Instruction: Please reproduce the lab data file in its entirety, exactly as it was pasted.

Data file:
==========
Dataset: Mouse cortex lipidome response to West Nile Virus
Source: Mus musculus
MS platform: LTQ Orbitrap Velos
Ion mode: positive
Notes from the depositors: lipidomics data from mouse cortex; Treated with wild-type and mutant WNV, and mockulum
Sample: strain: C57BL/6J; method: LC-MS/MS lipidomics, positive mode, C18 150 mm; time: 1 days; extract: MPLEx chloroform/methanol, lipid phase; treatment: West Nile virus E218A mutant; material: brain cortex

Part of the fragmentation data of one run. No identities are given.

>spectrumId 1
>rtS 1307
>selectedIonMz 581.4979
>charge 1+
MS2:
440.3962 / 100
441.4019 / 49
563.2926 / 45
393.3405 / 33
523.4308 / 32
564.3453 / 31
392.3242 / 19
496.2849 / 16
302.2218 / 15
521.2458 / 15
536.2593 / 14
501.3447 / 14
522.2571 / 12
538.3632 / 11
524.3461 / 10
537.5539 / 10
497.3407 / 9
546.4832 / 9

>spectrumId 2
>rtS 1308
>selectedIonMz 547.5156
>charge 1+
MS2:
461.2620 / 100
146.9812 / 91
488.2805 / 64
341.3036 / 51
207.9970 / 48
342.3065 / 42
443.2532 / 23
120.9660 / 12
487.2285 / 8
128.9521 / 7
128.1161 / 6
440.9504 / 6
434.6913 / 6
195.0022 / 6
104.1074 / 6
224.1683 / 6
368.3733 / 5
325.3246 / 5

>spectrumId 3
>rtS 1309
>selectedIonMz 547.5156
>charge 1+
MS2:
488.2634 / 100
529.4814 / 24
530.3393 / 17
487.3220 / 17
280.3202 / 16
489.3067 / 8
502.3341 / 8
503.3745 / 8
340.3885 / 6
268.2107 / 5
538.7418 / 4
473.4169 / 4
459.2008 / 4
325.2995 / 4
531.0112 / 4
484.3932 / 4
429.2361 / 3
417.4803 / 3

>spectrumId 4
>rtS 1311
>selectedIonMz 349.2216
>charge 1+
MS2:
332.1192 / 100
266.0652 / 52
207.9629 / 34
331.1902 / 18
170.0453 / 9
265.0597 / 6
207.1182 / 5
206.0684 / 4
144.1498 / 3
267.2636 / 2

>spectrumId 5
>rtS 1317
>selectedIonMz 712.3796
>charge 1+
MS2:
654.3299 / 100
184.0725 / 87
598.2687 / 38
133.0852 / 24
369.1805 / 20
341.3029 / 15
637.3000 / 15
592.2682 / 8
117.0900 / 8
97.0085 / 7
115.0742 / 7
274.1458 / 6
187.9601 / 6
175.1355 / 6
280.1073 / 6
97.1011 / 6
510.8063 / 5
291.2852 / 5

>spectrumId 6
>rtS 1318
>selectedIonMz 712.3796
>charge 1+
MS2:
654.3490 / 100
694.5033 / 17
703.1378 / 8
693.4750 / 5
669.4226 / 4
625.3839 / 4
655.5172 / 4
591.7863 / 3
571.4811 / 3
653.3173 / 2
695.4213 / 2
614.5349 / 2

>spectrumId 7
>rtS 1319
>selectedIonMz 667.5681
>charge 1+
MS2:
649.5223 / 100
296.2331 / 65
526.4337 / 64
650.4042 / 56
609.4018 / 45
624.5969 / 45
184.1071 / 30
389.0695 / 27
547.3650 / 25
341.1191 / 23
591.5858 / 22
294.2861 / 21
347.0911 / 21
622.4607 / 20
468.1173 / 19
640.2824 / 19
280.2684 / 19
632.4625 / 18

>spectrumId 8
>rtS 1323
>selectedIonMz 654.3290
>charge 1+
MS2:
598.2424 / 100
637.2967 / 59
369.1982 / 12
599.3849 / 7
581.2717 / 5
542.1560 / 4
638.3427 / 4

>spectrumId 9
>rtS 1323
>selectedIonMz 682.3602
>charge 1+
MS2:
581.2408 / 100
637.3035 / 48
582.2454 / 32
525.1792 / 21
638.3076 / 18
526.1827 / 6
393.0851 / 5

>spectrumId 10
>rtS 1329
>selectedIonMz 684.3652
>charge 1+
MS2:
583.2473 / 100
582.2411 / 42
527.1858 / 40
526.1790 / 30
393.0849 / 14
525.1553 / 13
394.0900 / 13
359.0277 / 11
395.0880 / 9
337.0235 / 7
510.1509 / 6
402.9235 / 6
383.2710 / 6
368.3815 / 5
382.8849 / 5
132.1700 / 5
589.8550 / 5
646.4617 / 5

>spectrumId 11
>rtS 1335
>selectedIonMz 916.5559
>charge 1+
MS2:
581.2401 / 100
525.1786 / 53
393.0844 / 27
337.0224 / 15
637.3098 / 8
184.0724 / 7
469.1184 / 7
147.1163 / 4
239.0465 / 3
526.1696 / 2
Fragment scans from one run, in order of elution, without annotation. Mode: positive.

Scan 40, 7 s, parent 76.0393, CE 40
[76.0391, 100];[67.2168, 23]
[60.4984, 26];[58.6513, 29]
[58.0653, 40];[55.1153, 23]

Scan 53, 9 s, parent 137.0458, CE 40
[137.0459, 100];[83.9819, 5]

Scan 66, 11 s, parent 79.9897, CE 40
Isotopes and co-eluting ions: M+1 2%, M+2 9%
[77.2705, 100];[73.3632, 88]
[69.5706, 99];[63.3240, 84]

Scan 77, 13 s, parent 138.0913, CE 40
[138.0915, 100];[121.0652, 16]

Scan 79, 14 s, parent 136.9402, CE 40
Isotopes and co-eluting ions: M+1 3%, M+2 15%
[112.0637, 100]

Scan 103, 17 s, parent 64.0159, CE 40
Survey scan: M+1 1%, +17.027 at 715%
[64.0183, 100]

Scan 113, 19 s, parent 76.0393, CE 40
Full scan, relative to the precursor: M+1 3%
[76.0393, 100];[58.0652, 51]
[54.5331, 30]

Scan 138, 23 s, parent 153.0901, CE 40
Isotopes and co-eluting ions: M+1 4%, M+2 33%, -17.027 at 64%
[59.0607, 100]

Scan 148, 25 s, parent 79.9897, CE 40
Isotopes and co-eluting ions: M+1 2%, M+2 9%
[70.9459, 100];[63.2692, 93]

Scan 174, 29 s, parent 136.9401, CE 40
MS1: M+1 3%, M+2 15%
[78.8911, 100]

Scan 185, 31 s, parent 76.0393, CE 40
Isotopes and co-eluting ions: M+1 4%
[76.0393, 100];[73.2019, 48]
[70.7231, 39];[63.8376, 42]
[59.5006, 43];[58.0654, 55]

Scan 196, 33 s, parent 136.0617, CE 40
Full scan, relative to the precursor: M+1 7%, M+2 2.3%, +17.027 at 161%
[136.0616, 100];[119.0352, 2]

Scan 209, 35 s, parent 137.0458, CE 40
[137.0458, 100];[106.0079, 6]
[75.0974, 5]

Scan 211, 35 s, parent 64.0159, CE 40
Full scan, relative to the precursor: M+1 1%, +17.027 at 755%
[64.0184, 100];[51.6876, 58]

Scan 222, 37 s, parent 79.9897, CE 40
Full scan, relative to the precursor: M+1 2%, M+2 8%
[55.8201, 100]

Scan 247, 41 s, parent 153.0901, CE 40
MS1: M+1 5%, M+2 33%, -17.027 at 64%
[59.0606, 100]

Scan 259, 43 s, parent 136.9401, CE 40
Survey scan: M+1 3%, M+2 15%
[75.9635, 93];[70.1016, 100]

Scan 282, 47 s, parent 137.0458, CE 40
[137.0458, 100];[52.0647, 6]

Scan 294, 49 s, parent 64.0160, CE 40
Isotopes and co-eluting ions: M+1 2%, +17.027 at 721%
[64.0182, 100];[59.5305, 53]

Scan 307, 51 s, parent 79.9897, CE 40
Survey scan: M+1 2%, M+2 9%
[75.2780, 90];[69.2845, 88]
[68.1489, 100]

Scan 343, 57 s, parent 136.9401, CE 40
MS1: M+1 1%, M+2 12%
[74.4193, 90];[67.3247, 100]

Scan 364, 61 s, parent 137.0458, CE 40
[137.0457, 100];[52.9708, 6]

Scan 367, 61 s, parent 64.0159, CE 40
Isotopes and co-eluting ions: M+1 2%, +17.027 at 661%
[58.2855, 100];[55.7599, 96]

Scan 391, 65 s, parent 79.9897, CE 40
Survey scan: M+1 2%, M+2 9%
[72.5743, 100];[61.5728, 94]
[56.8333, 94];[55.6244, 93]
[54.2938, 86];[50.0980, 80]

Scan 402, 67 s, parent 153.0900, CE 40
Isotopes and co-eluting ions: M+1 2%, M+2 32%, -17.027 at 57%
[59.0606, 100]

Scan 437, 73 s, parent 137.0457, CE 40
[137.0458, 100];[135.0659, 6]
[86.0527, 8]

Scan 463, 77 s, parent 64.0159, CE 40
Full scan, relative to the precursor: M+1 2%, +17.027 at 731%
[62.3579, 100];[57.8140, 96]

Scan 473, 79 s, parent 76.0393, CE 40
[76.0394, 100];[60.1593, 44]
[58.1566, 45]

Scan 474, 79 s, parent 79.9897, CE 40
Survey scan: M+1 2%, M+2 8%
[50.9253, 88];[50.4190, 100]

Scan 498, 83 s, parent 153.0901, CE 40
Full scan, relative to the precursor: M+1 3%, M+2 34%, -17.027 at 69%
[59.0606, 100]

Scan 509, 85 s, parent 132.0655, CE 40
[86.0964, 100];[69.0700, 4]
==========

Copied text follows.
Dataset: Mouse cortex lipidome response to West Nile Virus
Source: Mus musculus
MS platform: LTQ Orbitrap Velos
Ion mode: positive
Notes from the depositors: lipidomics data from mouse cortex; Treated with wild-type and mutant WNV, and mockulum
Sample: strain: C57BL/6J; method: LC-MS/MS lipidomics, positive mode, C18 150 mm; time: 1 days; extract: MPLEx chloroform/methanol, lipid phase; treatment: West Nile virus E218A mutant; material: brain cortex

Part of the fragmentation data of one run. No identities are given.

>spectrumId 1
>rtS 1307
>selectedIonMz 581.4979
>charge 1+
MS2:
440.3962 / 100
441.4019 / 49
563.2926 / 45
393.3405 / 33
523.4308 / 32
564.3453 / 31
392.3242 / 19
496.2849 / 16
302.2218 / 15
521.2458 / 15
536.2593 / 14
501.3447 / 14
522.2571 / 12
538.3632 / 11
524.3461 / 10
537.5539 / 10
497.3407 / 9
546.4832 / 9

>spectrumId 2
>rtS 1308
>selectedIonMz 547.5156
>charge 1+
MS2:
461.2620 / 100
146.9812 / 91
488.2805 / 64
341.3036 / 51
207.9970 / 48
342.3065 / 42
443.2532 / 23
120.9660 / 12
487.2285 / 8
128.9521 / 7
128.1161 / 6
440.9504 / 6
434.6913 / 6
195.0022 / 6
104.1074 / 6
224.1683 / 6
368.3733 / 5
325.3246 / 5

>spectrumId 3
>rtS 1309
>selectedIonMz 547.5156
>charge 1+
MS2:
488.2634 / 100
529.4814 / 24
530.3393 / 17
487.3220 / 17
280.3202 / 16
489.3067 / 8
502.3341 / 8
503.3745 / 8
340.3885 / 6
268.2107 / 5
538.7418 / 4
473.4169 / 4
459.2008 / 4
325.2995 / 4
531.0112 / 4
484.3932 / 4
429.2361 / 3
417.4803 / 3

>spectrumId 4
>rtS 1311
>selectedIonMz 349.2216
>charge 1+
MS2:
332.1192 / 100
266.0652 / 52
207.9629 / 34
331.1902 / 18
170.0453 / 9
265.0597 / 6
207.1182 / 5
206.0684 / 4
144.1498 / 3
267.2636 / 2

>spectrumId 5
>rtS 1317
>selectedIonMz 712.3796
>charge 1+
MS2:
654.3299 / 100
184.0725 / 87
598.2687 / 38
133.0852 / 24
369.1805 / 20
341.3029 / 15
637.3000 / 15
592.2682 / 8
117.0900 / 8
97.0085 / 7
115.0742 / 7
274.1458 / 6
187.9601 / 6
175.1355 / 6
280.1073 / 6
97.1011 / 6
510.8063 / 5
291.2852 / 5

>spectrumId 6
>rtS 1318
>selectedIonMz 712.3796
>charge 1+
MS2:
654.3490 / 100
694.5033 / 17
703.1378 / 8
693.4750 / 5
669.4226 / 4
625.3839 / 4
655.5172 / 4
591.7863 / 3
571.4811 / 3
653.3173 / 2
695.4213 / 2
614.5349 / 2

>spectrumId 7
>rtS 1319
>selectedIonMz 667.5681
>charge 1+
MS2:
649.5223 / 100
296.2331 / 65
526.4337 / 64
650.4042 / 56
609.4018 / 45
624.5969 / 45
184.1071 / 30
389.0695 / 27
547.3650 / 25
341.1191 / 23
591.5858 / 22
294.2861 / 21
347.0911 / 21
622.4607 / 20
468.1173 / 19
640.2824 / 19
280.2684 / 19
632.4625 / 18

>spectrumId 8
>rtS 1323
>selectedIonMz 654.3290
>charge 1+
MS2:
598.2424 / 100
637.2967 / 59
369.1982 / 12
599.3849 / 7
581.2717 / 5
542.1560 / 4
638.3427 / 4

>spectrumId 9
>rtS 1323
>selectedIonMz 682.3602
>charge 1+
MS2:
581.2408 / 100
637.3035 / 48
582.2454 / 32
525.1792 / 21
638.3076 / 18
526.1827 / 6
393.0851 / 5

>spectrumId 10
>rtS 1329
>selectedIonMz 684.3652
>charge 1+
MS2:
583.2473 / 100
582.2411 / 42
527.1858 / 40
526.1790 / 30
393.0849 / 14
525.1553 / 13
394.0900 / 13
359.0277 / 11
395.0880 / 9
337.0235 / 7
510.1509 / 6
402.9235 / 6
383.2710 / 6
368.3815 / 5
382.8849 / 5
132.1700 / 5
589.8550 / 5
646.4617 / 5

>spectrumId 11
>rtS 1335
>selectedIonMz 916.5559
>charge 1+
MS2:
581.2401 / 100
525.1786 / 53
393.0844 / 27
337.0224 / 15
637.3098 / 8
184.0724 / 7
469.1184 / 7
147.1163 / 4
239.0465 / 3
526.1696 / 2
Fragment scans from one run, in order of elution, without annotation. Mode: positive.

Scan 40, 7 s, parent 76.0393, CE 40
[76.0391, 100];[67.2168, 23]
[60.4984, 26];[58.6513, 29]
[58.0653, 40];[55.1153, 23]

Scan 53, 9 s, parent 137.0458, CE 40
[137.0459, 100];[83.9819, 5]

Scan 66, 11 s, parent 79.9897, CE 40
Isotopes and co-eluting ions: M+1 2%, M+2 9%
[77.2705, 100];[73.3632, 88]
[69.5706, 99];[63.3240, 84]

Scan 77, 13 s, parent 138.0913, CE 40
[138.0915, 100];[121.0652, 16]

Scan 79, 14 s, parent 136.9402, CE 40
Isotopes and co-eluting ions: M+1 3%, M+2 15%
[112.0637, 100]

Scan 103, 17 s, parent 64.0159, CE 40
Survey scan: M+1 1%, +17.027 at 715%
[64.0183, 100]

Scan 113, 19 s, parent 76.0393, CE 40
Full scan, relative to the precursor: M+1 3%
[76.0393, 100];[58.0652, 51]
[54.5331, 30]

Scan 138, 23 s, parent 153.0901, CE 40
Isotopes and co-eluting ions: M+1 4%, M+2 33%, -17.027 at 64%
[59.0607, 100]

Scan 148, 25 s, parent 79.9897, CE 40
Isotopes and co-eluting ions: M+1 2%, M+2 9%
[70.9459, 100];[63.2692, 93]

Scan 174, 29 s, parent 136.9401, CE 40
MS1: M+1 3%, M+2 15%
[78.8911, 100]

Scan 185, 31 s, parent 76.0393, CE 40
Isotopes and co-eluting ions: M+1 4%
[76.0393, 100];[73.2019, 48]
[70.7231, 39];[63.8376, 42]
[59.5006, 43];[58.0654, 55]

Scan 196, 33 s, parent 136.0617, CE 40
Full scan, relative to the precursor: M+1 7%, M+2 2.3%, +17.027 at 161%
[136.0616, 100];[119.0352, 2]

Scan 209, 35 s, parent 137.0458, CE 40
[137.0458, 100];[106.0079, 6]
[75.0974, 5]

Scan 211, 35 s, parent 64.0159, CE 40
Full scan, relative to the precursor: M+1 1%, +17.027 at 755%
[64.0184, 100];[51.6876, 58]

Scan 222, 37 s, parent 79.9897, CE 40
Full scan, relative to the precursor: M+1 2%, M+2 8%
[55.8201, 100]

Scan 247, 41 s, parent 153.0901, CE 40
MS1: M+1 5%, M+2 33%, -17.027 at 64%
[59.0606, 100]

Scan 259, 43 s, parent 136.9401, CE 40
Survey scan: M+1 3%, M+2 15%
[75.9635, 93];[70.1016, 100]

Scan 282, 47 s, parent 137.0458, CE 40
[137.0458, 100];[52.0647, 6]

Scan 294, 49 s, parent 64.0160, CE 40
Isotopes and co-eluting ions: M+1 2%, +17.027 at 721%
[64.0182, 100];[59.5305, 53]

Scan 307, 51 s, parent 79.9897, CE 40
Survey scan: M+1 2%, M+2 9%
[75.2780, 90];[69.2845, 88]
[68.1489, 100]

Scan 343, 57 s, parent 136.9401, CE 40
MS1: M+1 1%, M+2 12%
[74.4193, 90];[67.3247, 100]

Scan 364, 61 s, parent 137.0458, CE 40
[137.0457, 100];[52.9708, 6]

Scan 367, 61 s, parent 64.0159, CE 40
Isotopes and co-eluting ions: M+1 2%, +17.027 at 661%
[58.2855, 100];[55.7599, 96]

Scan 391, 65 s, parent 79.9897, CE 40
Survey scan: M+1 2%, M+2 9%
[72.5743, 100];[61.5728, 94]
[56.8333, 94];[55.6244, 93]
[54.2938, 86];[50.0980, 80]

Scan 402, 67 s, parent 153.0900, CE 40
Isotopes and co-eluting ions: M+1 2%, M+2 32%, -17.027 at 57%
[59.0606, 100]

Scan 437, 73 s, parent 137.0457, CE 40
[137.0458, 100];[135.0659, 6]
[86.0527, 8]

Scan 463, 77 s, parent 64.0159, CE 40
Full scan, relative to the precursor: M+1 2%, +17.027 at 731%
[62.3579, 100];[57.8140, 96]

Scan 473, 79 s, parent 76.0393, CE 40
[76.0394, 100];[60.1593, 44]
[58.1566, 45]

Scan 474, 79 s, parent 79.9897, CE 40
Survey scan: M+1 2%, M+2 8%
[50.9253, 88];[50.4190, 100]

Scan 498, 83 s, parent 153.0901, CE 40
Full scan, relative to the precursor: M+1 3%, M+2 34%, -17.027 at 69%
[59.0606, 100]

Scan 509, 85 s, parent 132.0655, CE 40
[86.0964, 100];[69.0700, 4]